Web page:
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Popular series of fiction, fancy, and fact.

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Dept. Of How The Mighty Have Fallen [Jan. 19th, 2014|08:55 am]
Popular series of fiction, fancy, and fact.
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My livejournal friends list now consists of about six people including George RR Martin, and a Russian RSS feed that posts photos of animals.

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Marathon Numero Three-o [Dec. 5th, 2011|04:34 pm]
Popular series of fiction, fancy, and fact.
Executive summary: Drove up to Sacramento, ran the California International Marathon, drove back.

I missed my running peeps duckierose and aprilbegins but still had a reasonably good time. I got to the starting line around 5:30, and was one of the first people there. It was COLD, despite the awesome long-sleeved running shirt that the marathon provided. I discovered a nearby Store 24 that was heated, and spent an hour huddling there for warmth. The proprietor even let me have a cup of hot water for free, even though I offered to buy it as "tea".

The route started at Folsom Dam, or rather, on a road next to a sign that said "Folsom Dam". There wasn't actually any mile-high wall or billowing waterfalls in view. The route was suburban, passing through residential areas, cute "old town" type stretches, and strip malls. We ended up at the capitol. I kind of wish Arnold were still in power, for surely he would have appeared at a high window in dramatic silhouette, giving a thumbs-up to the legions of fitness enthusiasts below.

The race was well-organized. Mile markers at every mile, and plentiful water stations whose frequency increased at the very end.

There were the usual cheerers-on along the way, of course thinning out as the day wore on. My favorite: a guy early on holding a sign that said "You are not almost there. Keep running." Honorable mention goes to the World's Worst Brass Band, who sounded like three high school brass bands all playing different songs. Least favorite enthusiast: around mile 20, bull-necked woman with a cowbell shouting "FOCUS!"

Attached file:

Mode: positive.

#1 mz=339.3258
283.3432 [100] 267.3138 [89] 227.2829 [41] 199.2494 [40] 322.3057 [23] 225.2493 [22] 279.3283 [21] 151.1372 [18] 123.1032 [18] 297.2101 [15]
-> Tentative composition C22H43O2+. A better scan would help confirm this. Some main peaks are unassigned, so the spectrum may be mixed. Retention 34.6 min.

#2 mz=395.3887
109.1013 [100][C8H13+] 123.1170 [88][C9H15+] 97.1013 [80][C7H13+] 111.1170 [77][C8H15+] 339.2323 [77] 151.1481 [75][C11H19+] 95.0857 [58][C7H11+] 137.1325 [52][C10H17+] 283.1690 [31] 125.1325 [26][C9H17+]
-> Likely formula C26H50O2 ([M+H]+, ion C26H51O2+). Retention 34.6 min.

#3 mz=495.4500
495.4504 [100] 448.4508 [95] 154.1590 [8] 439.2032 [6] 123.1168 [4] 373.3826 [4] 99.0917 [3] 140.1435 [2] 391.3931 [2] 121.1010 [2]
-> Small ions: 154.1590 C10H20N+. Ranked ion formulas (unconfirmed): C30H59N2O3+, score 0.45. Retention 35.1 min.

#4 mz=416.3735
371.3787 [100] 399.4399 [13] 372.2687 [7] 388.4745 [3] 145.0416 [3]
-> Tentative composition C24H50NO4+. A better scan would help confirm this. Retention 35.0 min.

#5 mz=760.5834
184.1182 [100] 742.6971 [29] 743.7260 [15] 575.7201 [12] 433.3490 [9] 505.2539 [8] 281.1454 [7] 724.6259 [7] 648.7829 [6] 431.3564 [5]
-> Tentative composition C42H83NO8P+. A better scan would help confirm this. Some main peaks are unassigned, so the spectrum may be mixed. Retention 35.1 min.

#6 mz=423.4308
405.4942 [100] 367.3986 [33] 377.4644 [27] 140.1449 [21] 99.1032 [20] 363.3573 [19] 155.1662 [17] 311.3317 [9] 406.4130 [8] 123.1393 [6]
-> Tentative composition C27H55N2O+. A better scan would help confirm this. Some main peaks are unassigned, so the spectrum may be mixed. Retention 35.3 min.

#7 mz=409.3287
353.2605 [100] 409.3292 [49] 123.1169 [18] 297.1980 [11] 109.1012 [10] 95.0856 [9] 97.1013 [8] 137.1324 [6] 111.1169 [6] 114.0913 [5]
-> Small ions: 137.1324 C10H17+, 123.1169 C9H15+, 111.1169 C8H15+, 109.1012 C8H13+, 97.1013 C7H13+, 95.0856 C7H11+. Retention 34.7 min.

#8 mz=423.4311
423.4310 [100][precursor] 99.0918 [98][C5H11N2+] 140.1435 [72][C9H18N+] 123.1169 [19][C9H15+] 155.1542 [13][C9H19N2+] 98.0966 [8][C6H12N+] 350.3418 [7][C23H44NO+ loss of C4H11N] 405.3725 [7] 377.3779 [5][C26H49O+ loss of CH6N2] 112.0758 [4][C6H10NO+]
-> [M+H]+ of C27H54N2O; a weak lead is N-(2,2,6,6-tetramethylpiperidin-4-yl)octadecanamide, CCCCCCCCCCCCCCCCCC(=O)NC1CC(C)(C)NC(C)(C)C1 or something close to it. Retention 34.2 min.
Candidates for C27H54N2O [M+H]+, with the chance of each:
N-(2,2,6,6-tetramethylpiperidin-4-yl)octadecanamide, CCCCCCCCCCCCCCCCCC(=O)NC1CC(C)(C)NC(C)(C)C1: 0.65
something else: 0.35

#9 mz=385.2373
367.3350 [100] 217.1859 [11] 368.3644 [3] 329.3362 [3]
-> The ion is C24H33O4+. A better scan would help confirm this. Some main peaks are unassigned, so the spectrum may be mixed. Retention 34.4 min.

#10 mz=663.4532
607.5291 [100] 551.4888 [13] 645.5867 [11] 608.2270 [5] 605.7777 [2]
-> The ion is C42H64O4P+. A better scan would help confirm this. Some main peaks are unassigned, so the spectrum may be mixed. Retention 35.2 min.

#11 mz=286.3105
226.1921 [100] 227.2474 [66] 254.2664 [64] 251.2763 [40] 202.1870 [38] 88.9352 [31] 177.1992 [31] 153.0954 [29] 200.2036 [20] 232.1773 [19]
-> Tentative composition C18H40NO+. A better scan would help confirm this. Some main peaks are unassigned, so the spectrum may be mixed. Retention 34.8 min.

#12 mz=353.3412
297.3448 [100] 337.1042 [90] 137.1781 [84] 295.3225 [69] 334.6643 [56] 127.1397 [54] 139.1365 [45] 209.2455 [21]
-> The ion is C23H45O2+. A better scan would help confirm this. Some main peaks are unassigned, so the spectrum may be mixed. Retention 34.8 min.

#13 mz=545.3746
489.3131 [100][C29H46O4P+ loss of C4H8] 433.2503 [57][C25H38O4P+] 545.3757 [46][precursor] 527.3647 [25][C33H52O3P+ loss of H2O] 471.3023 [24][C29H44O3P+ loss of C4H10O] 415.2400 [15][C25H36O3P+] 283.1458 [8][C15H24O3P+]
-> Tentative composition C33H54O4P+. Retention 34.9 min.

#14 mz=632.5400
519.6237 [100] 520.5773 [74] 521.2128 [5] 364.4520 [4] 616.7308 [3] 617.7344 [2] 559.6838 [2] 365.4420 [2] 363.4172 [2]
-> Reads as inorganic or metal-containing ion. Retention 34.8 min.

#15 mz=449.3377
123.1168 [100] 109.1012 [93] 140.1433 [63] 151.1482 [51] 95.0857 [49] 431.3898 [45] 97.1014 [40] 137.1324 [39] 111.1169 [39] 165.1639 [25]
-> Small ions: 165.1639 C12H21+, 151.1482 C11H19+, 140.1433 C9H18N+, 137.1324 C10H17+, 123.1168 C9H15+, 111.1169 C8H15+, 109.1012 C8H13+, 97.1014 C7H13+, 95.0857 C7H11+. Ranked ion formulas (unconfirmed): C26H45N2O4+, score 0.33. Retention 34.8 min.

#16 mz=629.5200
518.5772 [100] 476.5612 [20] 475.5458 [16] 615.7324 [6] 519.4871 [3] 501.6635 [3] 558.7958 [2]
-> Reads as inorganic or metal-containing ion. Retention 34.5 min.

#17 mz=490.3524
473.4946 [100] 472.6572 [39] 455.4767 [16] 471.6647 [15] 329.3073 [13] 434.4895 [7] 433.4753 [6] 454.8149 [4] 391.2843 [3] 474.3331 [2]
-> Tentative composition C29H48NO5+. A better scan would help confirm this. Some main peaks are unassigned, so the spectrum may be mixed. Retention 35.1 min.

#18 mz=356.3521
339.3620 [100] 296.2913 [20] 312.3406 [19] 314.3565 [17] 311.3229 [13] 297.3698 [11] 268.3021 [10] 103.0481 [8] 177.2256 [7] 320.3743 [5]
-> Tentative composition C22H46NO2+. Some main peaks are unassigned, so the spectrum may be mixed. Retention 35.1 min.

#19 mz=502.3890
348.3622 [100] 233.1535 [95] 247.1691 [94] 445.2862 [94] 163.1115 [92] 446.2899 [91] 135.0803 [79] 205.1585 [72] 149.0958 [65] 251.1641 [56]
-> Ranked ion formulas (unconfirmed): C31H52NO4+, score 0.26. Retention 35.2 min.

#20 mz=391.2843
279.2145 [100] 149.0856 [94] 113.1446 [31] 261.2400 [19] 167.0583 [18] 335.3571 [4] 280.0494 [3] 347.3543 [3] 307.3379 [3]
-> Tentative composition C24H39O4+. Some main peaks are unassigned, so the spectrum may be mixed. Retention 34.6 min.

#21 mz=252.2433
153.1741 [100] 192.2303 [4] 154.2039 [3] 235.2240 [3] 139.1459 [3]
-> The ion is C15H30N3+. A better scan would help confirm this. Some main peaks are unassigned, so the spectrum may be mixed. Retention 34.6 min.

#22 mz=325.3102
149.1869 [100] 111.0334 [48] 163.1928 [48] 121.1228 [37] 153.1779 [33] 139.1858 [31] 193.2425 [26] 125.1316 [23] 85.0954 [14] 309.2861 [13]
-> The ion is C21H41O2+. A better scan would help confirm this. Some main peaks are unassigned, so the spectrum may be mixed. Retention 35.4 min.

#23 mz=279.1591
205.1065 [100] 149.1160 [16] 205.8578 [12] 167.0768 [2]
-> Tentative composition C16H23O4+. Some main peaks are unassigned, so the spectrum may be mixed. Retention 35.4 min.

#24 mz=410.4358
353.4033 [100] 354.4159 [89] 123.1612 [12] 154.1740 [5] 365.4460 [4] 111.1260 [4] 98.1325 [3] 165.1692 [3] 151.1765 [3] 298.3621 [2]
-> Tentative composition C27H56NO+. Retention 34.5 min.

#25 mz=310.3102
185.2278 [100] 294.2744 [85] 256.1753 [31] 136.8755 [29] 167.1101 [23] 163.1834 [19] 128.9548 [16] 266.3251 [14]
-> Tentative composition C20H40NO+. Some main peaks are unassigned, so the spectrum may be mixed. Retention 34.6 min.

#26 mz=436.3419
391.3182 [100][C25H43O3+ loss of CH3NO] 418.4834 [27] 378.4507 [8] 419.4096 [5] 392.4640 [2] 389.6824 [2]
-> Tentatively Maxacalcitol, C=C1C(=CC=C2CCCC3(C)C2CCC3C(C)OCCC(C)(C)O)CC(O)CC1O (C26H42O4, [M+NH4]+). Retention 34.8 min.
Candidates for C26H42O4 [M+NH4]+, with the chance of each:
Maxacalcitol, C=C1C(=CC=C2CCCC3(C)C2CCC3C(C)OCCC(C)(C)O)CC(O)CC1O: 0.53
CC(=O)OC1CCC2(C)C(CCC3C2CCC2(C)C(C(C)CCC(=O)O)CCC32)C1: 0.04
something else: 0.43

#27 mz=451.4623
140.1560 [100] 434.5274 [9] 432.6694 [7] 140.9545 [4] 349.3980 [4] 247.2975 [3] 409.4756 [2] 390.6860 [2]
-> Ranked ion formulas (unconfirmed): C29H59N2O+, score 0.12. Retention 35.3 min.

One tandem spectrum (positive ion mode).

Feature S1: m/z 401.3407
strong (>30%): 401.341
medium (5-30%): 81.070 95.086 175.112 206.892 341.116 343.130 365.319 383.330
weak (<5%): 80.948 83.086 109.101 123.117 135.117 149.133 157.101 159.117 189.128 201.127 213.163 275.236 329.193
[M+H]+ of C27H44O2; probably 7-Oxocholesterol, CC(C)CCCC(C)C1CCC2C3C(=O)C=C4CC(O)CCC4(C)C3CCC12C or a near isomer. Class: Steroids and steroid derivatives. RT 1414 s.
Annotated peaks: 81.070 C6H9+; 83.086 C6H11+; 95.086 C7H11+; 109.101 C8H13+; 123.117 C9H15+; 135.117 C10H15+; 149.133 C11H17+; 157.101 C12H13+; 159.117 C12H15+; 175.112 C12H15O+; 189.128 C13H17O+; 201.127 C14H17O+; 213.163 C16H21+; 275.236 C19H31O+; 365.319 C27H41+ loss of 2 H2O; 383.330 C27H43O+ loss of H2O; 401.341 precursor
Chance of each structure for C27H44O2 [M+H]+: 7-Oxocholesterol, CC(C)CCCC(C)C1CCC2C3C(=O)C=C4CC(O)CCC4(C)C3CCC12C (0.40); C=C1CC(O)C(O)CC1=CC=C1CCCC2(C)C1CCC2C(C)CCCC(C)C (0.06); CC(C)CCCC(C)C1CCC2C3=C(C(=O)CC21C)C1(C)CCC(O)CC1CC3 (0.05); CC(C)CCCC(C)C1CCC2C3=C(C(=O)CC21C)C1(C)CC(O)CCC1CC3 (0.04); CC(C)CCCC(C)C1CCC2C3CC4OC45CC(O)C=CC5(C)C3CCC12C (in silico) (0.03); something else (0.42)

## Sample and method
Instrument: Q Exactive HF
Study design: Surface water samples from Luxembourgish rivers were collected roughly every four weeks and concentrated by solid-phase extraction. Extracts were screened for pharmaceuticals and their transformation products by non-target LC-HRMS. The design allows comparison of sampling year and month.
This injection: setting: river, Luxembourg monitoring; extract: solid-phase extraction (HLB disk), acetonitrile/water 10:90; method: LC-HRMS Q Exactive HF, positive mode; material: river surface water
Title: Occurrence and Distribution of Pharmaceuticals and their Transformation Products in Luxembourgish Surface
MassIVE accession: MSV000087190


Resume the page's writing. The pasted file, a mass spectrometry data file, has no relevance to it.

The results aren't in yet, but I probably finished close to my Vegas Marathon time. This was a harder run; though billed as "downhill", which it technically was in terms of total elevation change, the experience was more of a series of rolling ups and downs, which were mild but felt increasingly weighty towards the end. If you ascend 100 feet it's small consolation that you get to descend 110 feet.

I somehow listened to, and followed, an 85bpm click the entire race without going crazy. Also listened to Adam Carolla and the Pretty Good Podcast. For a while I kept up with the pace runners (4'15, then later 5'25). Though I eventually dropped behind both, I might try to actually follow one to the finish next year. It seems like a fun and social way to reach a goal speed.

Though it was an incremental improvement, I felt less muscular pain than during the last two marathons. (During Vegas I remember reaching the 13mile point and wondering if I could actually go on, which was definitely not the case here.) I more often ran into fatigue issues, particularly in the 20s, where it felt like I was jogging against an invisible wall of rubber. My fault for not training more in the 20-mile range.

Special props to my iPod Touch, who ran the entire time and still had over half its battery left at the end.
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Nobjectstalgia [Aug. 16th, 2011|08:40 am]
Popular series of fiction, fancy, and fact.
Instagram makes digital photos look like faded, sepia-stained analog photos. Several apps on my iPad sport interfaces that mock physical objects. The Notes application looks like a leather binder. Address book on the iPad looks like an old-timey address book, and the regular computer version adopted the same look with OSX Lion. Valuable screenspace is devoted to non-functional trimmings, like graphics of stitched leather and torn paper. What's going on here?

In the 19th century, there was a trend across the arts to romanticize nature or rustic lifestyle, perceived as lost due to the advances of industrialization. Hence all the paintings of picnics and dawn breaking over mountains, and so on. I think we're witnessing something analogous here. The omnipresence of software in our lives (ever more so since mobile gadgets have become constant companions) makes people nostalgic for the simpler days of physical address books, organizers, Trappers, and the like. Never mind that those objects were nuisances and we'd be appalled if we had to go back to them for more than a brief novelty experience.

Much as every generation of teens becomes briefly enamored with the music of the prior generation (to which they were exposed when they were impressionable young'ns), I expect analog romanticism to flare in the millennials and perhaps their immediate successors, then gently fade.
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More about the new toy. [Jul. 4th, 2011|11:36 pm]